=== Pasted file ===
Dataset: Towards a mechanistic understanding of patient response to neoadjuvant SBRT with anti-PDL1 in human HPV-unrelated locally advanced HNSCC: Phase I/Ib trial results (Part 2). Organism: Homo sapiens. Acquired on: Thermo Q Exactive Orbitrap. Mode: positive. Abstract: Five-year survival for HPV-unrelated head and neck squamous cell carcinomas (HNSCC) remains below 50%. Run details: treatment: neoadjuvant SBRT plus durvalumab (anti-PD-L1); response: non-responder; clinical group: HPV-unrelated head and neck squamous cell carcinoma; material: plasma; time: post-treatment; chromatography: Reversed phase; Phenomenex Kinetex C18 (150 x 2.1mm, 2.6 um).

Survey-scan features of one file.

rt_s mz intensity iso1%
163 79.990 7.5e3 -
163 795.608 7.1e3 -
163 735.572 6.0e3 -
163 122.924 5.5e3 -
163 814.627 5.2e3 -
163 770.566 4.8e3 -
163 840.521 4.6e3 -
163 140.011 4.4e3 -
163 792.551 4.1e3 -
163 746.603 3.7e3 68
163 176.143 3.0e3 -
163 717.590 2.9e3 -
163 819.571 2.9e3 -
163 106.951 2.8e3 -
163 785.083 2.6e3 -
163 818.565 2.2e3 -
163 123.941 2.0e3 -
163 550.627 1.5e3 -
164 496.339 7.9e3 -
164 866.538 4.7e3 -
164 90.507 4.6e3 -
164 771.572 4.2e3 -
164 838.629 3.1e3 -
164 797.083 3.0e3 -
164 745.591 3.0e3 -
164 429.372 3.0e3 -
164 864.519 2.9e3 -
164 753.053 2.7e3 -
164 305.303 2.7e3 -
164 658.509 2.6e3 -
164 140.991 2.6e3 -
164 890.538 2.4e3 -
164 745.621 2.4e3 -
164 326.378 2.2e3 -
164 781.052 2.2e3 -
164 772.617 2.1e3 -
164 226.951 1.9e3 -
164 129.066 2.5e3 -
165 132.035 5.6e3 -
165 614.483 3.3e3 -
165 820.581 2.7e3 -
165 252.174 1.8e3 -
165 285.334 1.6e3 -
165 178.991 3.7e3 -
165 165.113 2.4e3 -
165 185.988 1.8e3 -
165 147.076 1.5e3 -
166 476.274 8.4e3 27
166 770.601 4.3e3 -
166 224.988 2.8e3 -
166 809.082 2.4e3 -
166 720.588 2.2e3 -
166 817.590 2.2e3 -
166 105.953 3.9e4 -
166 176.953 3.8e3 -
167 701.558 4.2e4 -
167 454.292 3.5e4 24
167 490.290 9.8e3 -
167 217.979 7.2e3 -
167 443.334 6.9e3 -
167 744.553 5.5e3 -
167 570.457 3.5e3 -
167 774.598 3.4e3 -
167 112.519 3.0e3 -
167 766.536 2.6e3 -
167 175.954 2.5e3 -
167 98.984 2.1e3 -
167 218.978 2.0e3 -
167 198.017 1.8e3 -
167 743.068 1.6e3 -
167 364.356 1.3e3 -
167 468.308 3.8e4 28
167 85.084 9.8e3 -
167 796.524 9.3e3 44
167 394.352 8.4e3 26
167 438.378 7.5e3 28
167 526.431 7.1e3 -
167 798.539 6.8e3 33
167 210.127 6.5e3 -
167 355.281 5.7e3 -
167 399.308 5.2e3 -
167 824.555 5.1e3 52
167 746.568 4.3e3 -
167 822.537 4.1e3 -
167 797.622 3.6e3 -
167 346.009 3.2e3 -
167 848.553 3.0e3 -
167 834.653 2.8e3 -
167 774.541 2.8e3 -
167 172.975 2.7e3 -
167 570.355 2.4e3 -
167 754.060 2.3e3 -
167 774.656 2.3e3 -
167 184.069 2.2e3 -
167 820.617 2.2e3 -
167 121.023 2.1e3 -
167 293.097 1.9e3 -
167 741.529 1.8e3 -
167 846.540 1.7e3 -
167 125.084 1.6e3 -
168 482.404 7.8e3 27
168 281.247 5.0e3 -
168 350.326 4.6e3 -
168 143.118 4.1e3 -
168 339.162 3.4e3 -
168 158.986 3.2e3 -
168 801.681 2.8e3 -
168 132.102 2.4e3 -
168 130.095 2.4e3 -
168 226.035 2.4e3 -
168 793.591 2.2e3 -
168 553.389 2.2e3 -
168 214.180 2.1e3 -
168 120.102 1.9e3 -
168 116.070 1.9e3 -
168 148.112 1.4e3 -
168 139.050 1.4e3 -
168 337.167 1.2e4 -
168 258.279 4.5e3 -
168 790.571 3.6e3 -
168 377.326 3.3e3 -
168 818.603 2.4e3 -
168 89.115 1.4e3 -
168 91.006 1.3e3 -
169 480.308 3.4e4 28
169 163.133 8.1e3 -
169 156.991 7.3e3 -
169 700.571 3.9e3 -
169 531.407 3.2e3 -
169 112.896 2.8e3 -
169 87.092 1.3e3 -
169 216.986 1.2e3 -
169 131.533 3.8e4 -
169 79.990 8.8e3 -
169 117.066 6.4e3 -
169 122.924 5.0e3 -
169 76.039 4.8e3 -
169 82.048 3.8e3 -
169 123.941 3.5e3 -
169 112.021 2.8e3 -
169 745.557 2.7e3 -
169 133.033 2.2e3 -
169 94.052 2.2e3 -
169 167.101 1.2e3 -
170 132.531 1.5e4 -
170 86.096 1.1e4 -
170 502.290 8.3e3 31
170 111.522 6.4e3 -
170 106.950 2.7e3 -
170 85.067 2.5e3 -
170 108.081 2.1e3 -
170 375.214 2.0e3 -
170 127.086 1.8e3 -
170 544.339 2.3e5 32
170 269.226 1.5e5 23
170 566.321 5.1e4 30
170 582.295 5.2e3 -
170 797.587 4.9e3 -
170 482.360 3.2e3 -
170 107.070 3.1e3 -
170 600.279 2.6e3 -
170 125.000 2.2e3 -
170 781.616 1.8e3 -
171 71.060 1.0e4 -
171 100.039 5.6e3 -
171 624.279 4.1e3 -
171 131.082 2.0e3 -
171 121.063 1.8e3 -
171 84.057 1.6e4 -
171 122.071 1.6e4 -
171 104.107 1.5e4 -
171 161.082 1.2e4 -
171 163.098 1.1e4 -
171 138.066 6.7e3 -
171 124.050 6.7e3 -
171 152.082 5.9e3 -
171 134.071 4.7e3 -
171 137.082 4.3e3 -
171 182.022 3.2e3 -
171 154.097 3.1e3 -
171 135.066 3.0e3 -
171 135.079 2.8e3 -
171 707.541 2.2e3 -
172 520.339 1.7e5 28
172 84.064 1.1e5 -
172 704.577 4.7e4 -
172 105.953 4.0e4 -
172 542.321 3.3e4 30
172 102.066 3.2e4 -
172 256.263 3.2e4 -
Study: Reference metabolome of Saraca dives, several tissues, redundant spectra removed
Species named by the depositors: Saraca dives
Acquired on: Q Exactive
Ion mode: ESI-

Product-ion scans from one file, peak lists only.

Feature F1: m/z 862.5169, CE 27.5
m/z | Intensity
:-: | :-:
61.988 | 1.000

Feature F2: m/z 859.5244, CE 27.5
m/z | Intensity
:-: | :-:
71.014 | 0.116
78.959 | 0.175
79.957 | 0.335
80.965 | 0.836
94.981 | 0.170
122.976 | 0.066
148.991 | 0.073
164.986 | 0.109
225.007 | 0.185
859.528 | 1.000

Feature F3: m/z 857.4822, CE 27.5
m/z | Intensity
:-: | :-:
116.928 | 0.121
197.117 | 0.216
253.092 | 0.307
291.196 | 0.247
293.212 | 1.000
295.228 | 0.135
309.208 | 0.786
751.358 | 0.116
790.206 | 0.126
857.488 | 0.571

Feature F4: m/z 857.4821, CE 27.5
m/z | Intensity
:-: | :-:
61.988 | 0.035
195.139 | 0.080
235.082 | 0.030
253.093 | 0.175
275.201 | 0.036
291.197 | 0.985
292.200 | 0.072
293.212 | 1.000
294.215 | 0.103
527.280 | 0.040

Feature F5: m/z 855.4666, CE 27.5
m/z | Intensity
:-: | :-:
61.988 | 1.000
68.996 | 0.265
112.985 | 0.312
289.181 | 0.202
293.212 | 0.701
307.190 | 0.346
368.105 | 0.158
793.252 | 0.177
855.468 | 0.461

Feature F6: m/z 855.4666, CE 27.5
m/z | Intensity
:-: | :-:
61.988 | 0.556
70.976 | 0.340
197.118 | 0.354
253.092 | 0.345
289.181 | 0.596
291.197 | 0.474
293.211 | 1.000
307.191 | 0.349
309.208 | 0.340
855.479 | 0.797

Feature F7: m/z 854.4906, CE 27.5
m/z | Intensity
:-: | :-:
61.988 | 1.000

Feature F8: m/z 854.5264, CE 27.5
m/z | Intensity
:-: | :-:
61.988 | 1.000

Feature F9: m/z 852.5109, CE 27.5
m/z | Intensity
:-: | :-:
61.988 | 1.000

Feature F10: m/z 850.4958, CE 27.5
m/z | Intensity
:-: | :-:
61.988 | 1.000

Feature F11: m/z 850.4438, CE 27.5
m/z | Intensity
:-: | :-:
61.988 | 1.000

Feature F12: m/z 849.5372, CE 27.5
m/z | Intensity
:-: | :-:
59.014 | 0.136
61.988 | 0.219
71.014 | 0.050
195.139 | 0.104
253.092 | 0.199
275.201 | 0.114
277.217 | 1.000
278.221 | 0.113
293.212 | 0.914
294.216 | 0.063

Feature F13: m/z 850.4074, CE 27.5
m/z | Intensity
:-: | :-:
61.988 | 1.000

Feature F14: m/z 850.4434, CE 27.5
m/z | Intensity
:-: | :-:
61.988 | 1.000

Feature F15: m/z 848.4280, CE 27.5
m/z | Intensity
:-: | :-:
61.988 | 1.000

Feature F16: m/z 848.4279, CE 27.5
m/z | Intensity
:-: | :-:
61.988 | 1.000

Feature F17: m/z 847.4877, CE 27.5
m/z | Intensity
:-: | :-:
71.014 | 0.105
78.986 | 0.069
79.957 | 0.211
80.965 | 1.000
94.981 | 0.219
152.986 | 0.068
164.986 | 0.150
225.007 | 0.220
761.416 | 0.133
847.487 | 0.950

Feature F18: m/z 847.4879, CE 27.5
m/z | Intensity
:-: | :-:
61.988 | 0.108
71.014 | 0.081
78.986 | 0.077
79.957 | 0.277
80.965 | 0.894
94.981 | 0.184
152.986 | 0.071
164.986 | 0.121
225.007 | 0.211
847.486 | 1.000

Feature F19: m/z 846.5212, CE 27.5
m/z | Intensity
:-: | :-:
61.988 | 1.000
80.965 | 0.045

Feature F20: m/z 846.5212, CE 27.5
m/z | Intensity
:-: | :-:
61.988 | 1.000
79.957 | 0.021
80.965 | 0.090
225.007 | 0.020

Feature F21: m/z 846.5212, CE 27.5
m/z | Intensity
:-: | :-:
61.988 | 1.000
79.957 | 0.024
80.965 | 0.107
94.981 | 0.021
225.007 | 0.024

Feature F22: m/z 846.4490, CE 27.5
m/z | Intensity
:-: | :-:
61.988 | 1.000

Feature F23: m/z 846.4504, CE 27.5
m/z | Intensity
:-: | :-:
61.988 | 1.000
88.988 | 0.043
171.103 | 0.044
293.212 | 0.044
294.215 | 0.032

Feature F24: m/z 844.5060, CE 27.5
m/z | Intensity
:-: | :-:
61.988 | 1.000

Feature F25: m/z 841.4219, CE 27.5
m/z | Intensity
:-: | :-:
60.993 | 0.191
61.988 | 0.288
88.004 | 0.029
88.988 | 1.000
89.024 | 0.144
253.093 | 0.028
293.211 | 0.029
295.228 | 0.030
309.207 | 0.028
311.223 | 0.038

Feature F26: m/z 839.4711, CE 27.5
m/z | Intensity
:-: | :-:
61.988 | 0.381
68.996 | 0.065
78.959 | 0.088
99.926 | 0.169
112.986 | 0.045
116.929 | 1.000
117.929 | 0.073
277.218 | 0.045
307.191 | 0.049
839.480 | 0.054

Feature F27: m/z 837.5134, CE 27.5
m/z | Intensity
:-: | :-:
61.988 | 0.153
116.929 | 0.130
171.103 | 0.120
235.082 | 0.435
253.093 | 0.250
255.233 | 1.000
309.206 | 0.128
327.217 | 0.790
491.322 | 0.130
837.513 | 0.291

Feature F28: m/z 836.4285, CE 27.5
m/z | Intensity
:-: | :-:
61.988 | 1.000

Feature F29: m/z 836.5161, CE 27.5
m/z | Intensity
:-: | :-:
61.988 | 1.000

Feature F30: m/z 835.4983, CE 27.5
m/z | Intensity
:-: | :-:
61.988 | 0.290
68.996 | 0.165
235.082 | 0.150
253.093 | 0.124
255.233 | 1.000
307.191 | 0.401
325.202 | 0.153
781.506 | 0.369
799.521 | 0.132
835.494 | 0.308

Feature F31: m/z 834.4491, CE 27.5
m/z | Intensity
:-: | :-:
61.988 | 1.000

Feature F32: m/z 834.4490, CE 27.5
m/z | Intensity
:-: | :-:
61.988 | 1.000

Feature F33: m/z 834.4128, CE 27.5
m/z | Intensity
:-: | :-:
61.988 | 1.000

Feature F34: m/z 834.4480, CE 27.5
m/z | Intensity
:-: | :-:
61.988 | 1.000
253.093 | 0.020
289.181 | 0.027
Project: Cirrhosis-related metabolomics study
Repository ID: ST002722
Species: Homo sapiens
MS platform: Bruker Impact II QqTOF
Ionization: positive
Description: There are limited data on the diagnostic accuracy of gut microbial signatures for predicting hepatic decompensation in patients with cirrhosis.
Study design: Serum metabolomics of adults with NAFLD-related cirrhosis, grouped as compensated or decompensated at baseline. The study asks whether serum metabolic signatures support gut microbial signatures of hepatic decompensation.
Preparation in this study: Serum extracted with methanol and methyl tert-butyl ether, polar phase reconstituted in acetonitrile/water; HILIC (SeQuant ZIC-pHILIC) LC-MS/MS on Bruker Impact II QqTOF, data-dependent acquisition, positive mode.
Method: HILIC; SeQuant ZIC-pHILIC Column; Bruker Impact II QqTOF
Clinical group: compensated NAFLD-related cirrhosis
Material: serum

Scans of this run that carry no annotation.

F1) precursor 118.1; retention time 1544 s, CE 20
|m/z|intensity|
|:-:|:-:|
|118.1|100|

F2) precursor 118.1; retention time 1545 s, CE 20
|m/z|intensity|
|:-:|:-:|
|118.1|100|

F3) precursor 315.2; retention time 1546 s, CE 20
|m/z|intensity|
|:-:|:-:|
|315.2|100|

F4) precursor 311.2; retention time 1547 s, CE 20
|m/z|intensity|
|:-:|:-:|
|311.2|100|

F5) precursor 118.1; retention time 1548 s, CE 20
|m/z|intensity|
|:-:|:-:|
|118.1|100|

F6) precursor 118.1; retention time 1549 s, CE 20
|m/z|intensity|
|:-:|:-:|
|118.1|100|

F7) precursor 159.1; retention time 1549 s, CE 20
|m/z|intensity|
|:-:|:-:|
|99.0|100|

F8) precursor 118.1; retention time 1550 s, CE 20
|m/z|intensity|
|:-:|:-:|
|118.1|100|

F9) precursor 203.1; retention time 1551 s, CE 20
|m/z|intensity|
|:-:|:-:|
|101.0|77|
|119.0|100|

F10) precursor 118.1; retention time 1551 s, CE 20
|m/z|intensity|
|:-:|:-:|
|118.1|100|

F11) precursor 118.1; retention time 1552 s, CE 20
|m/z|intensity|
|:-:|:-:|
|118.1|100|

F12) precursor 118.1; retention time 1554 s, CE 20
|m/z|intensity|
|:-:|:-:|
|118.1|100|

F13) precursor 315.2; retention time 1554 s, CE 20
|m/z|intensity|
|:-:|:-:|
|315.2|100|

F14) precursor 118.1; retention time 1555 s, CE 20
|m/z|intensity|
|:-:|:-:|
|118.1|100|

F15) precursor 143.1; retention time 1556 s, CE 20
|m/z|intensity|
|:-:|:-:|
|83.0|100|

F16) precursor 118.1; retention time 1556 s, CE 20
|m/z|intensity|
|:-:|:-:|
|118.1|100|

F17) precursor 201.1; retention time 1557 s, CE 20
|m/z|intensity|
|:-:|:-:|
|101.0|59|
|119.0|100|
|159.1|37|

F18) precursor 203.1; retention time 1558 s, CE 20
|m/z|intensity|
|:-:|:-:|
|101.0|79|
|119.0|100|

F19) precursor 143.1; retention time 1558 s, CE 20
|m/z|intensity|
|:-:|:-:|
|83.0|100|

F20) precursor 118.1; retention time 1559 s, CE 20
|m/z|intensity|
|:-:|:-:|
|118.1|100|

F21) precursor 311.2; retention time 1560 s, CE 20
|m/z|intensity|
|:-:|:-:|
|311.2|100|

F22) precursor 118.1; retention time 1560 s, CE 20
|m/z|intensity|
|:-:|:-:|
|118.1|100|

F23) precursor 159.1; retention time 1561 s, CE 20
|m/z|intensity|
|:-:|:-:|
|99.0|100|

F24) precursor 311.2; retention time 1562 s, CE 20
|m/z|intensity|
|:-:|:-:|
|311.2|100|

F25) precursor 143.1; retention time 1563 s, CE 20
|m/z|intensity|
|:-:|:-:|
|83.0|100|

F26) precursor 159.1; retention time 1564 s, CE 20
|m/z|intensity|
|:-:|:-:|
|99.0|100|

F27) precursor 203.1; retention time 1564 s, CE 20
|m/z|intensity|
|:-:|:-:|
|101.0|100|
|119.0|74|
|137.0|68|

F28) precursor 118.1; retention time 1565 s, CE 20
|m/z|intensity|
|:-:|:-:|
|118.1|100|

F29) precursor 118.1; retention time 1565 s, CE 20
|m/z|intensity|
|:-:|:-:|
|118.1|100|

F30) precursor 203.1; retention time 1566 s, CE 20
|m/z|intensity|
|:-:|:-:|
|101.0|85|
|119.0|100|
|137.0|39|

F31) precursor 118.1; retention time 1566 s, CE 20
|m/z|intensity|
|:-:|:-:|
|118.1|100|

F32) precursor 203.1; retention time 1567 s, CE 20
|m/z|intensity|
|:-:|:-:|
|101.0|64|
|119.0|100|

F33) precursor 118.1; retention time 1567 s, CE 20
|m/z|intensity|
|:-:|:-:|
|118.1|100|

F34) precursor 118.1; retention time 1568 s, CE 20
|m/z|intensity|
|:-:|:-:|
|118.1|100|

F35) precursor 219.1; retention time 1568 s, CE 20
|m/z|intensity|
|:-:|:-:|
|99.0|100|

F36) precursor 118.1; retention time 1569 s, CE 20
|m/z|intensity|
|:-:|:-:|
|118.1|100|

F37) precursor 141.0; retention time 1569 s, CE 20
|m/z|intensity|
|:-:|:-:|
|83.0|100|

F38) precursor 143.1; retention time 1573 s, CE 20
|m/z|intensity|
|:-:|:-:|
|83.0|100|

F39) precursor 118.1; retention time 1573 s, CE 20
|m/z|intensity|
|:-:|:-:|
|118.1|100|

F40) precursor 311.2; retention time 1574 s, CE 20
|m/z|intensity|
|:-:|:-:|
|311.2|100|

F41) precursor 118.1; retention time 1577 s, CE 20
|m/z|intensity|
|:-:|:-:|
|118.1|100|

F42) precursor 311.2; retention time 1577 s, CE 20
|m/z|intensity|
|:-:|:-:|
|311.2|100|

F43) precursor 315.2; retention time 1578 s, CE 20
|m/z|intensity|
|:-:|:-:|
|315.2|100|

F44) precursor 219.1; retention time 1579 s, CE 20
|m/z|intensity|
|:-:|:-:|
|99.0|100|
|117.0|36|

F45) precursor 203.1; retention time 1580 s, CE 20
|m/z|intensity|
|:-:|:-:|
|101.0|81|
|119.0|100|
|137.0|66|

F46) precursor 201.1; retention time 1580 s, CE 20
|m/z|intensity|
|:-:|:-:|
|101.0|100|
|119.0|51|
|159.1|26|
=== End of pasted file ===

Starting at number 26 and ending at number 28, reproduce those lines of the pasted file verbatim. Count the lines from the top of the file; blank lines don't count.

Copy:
164 838.629 3.1e3 -
164 797.083 3.0e3 -
164 745.591 3.0e3 -